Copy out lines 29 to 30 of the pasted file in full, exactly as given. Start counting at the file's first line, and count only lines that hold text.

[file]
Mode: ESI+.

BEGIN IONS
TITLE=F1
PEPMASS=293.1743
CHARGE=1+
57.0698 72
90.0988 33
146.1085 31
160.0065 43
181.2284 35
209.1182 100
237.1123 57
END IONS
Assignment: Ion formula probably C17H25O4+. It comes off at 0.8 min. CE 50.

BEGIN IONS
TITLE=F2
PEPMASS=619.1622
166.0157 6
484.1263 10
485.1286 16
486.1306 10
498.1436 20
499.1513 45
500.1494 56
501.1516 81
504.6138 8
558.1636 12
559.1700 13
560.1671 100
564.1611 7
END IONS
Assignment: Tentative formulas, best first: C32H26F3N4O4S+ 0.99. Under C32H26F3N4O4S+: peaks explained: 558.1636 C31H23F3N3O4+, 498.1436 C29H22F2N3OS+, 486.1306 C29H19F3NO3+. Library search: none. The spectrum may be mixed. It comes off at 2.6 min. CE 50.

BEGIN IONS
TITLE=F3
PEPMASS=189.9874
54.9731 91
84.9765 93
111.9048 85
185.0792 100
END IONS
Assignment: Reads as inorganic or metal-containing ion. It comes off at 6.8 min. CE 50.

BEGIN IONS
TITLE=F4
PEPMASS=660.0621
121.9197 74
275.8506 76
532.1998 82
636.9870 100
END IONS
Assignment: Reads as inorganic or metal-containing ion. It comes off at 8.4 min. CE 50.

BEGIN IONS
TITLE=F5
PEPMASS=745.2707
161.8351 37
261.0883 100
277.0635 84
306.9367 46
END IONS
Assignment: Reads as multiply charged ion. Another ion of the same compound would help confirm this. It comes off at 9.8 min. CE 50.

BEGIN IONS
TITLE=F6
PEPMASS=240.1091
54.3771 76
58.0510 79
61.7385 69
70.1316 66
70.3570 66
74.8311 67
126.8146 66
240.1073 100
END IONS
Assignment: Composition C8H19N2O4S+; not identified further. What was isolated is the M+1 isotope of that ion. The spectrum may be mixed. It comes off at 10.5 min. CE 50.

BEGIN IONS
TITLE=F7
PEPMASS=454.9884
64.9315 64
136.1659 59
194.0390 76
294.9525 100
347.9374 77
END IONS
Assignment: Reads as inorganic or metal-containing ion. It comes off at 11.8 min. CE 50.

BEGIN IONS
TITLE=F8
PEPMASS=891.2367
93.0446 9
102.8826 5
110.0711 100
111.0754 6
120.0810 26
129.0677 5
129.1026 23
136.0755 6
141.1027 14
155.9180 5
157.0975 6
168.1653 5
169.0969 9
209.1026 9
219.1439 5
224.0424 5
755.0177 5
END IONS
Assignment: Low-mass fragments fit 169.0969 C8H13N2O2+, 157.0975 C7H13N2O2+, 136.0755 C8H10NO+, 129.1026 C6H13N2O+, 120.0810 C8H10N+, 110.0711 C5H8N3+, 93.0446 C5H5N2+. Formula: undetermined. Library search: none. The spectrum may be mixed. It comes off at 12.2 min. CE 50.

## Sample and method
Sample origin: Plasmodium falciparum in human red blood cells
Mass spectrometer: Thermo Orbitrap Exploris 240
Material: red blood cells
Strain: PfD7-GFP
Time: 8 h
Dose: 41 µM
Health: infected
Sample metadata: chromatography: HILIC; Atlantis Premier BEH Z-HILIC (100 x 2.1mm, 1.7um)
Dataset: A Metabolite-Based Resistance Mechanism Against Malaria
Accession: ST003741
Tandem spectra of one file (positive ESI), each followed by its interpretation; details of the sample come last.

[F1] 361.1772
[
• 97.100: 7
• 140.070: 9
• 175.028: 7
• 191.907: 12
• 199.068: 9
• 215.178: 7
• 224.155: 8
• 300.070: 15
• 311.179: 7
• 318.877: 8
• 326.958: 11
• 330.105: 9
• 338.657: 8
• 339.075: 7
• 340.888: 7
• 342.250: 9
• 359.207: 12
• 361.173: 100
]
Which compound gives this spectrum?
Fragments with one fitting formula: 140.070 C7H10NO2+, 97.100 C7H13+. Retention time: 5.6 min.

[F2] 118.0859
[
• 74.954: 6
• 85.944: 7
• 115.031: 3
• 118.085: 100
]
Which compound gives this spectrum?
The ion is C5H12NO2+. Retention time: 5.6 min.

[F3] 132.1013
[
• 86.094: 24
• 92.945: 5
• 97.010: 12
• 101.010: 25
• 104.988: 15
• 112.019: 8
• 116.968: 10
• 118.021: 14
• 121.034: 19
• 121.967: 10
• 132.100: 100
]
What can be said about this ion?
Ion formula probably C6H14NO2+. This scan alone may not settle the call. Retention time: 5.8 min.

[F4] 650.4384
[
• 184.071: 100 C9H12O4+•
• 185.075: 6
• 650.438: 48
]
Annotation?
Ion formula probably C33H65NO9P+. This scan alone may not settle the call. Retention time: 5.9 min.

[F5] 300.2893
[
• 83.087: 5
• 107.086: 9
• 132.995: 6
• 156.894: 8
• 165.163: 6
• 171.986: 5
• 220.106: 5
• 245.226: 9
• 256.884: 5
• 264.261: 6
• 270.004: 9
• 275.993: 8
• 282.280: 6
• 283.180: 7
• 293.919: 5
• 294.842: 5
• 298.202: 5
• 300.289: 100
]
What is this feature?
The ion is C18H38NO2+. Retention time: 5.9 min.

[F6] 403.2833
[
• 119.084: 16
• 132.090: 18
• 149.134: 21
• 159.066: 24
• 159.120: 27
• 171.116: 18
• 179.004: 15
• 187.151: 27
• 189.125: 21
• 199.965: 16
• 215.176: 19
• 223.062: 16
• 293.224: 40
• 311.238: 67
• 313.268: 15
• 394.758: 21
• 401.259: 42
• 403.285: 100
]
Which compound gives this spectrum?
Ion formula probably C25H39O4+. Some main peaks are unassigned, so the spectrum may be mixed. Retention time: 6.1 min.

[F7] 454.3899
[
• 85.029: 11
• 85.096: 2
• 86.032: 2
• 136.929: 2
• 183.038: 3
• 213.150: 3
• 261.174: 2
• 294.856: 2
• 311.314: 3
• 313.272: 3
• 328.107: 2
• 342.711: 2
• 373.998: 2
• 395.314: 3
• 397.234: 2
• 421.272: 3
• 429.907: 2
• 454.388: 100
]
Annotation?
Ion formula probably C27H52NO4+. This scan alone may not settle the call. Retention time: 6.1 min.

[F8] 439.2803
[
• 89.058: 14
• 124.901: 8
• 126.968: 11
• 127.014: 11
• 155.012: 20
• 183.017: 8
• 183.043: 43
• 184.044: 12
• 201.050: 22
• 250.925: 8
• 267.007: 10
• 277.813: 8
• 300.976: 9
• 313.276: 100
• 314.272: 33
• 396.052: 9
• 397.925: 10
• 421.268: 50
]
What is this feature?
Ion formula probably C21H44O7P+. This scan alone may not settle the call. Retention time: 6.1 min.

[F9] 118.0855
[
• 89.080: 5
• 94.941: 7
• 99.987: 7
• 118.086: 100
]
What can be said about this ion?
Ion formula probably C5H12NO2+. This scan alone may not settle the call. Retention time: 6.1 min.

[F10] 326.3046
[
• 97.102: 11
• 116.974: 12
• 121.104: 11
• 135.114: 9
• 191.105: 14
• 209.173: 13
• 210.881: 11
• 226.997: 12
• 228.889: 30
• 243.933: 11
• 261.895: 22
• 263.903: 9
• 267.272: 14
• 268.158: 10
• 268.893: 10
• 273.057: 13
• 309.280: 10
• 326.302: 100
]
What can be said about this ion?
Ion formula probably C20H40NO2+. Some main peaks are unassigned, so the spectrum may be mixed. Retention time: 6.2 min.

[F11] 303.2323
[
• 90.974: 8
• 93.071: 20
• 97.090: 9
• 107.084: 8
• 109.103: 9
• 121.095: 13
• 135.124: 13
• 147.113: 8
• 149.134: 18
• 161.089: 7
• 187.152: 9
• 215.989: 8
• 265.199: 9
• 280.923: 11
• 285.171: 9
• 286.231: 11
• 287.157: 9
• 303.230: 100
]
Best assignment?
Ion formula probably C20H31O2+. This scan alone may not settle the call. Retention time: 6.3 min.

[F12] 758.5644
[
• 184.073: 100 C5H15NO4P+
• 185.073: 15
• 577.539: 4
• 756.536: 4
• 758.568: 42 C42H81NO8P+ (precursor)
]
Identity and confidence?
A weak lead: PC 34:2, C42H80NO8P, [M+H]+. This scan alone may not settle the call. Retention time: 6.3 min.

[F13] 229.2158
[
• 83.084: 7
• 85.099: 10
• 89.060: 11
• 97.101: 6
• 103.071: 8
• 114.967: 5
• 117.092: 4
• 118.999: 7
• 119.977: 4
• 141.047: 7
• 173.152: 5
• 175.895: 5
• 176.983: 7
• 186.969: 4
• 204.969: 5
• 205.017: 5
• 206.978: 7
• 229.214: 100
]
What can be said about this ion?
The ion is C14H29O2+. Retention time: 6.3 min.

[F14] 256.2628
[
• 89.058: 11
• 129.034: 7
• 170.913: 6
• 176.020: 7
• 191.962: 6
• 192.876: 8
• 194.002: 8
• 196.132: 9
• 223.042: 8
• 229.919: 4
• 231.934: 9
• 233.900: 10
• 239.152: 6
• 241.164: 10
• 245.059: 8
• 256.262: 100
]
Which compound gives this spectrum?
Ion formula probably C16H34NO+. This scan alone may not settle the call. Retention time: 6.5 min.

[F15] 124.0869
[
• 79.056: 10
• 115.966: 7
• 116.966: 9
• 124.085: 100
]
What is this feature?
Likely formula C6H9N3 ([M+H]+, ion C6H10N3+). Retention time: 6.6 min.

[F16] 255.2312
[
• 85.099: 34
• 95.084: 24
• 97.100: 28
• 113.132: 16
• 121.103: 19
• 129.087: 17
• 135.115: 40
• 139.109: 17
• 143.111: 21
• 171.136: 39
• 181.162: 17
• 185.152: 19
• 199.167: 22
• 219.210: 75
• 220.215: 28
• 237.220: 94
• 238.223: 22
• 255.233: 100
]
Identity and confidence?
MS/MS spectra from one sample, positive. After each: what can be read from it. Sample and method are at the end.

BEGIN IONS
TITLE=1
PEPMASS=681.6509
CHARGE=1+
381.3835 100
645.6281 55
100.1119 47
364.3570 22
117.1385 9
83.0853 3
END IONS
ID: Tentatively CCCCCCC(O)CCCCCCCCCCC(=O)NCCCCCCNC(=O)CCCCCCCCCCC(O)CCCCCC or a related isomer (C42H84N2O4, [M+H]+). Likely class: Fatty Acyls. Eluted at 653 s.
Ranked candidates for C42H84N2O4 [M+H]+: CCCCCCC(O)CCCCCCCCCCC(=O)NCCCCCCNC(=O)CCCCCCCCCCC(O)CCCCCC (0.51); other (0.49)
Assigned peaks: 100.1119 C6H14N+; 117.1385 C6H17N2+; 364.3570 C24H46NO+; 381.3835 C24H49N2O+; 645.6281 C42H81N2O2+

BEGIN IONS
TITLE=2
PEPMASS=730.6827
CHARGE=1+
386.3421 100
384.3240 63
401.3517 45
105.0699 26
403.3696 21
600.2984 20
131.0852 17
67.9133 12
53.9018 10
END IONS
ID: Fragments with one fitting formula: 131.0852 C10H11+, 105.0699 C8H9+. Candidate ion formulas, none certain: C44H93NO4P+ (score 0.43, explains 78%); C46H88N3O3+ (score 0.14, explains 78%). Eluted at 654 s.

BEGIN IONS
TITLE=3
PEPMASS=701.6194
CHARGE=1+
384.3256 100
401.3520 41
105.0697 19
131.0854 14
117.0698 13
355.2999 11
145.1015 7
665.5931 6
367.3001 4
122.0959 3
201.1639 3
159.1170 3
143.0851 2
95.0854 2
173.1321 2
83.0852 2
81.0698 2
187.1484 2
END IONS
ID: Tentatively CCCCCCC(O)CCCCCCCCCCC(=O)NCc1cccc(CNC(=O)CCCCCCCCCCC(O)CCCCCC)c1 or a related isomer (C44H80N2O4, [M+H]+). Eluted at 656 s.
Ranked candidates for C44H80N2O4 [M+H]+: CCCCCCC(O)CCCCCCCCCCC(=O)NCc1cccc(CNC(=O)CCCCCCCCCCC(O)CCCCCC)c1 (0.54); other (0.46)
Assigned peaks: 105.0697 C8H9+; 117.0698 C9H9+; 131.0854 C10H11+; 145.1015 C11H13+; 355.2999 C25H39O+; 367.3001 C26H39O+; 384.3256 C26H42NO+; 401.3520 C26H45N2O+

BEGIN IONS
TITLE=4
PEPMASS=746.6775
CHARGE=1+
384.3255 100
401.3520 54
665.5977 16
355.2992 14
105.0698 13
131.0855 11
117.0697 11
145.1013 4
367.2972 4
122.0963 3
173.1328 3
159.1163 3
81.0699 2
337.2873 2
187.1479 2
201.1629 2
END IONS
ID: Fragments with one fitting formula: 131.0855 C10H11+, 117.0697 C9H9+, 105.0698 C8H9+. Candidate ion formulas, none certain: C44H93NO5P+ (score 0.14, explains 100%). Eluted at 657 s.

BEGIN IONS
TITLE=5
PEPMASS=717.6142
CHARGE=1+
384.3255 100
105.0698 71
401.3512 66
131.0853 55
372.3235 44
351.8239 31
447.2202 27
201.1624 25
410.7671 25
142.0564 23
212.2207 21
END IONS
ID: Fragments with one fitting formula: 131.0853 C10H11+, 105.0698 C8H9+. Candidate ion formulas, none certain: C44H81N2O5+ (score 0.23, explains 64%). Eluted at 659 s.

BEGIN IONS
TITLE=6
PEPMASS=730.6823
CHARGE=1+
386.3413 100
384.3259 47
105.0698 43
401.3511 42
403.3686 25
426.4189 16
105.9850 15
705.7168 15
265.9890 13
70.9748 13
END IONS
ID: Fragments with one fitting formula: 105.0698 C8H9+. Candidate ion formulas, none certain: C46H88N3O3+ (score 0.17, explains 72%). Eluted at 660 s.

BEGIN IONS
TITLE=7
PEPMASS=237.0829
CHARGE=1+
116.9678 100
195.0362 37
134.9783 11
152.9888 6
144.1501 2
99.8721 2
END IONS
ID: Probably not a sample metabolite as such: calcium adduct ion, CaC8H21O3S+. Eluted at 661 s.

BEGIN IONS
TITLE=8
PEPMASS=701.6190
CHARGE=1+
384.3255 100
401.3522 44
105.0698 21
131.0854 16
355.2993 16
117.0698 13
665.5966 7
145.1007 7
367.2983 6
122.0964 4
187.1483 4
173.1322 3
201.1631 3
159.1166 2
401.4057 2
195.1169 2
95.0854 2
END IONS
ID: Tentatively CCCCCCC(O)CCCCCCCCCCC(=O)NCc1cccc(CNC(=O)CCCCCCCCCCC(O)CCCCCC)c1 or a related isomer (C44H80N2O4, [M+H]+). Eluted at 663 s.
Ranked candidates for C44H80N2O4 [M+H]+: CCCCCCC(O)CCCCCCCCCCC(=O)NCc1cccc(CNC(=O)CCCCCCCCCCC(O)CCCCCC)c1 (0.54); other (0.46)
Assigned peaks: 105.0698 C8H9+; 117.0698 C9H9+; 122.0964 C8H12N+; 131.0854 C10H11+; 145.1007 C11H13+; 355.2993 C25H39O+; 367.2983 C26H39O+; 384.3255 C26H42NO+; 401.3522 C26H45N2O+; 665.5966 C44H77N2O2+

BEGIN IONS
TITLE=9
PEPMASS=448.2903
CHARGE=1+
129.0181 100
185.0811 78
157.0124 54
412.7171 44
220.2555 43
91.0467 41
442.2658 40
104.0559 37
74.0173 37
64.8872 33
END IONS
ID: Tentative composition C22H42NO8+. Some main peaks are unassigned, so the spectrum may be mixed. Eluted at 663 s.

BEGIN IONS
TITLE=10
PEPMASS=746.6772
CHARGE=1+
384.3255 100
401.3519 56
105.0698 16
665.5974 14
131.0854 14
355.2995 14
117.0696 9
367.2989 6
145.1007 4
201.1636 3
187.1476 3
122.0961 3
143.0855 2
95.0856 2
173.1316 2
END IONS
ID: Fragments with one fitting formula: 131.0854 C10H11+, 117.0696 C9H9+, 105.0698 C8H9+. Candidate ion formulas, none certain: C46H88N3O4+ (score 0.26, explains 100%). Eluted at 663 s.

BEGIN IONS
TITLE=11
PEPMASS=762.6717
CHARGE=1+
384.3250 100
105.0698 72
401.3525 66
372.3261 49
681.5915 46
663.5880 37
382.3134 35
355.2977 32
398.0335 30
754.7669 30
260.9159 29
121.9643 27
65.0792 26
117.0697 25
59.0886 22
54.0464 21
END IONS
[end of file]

560.1671 100
564.1611 7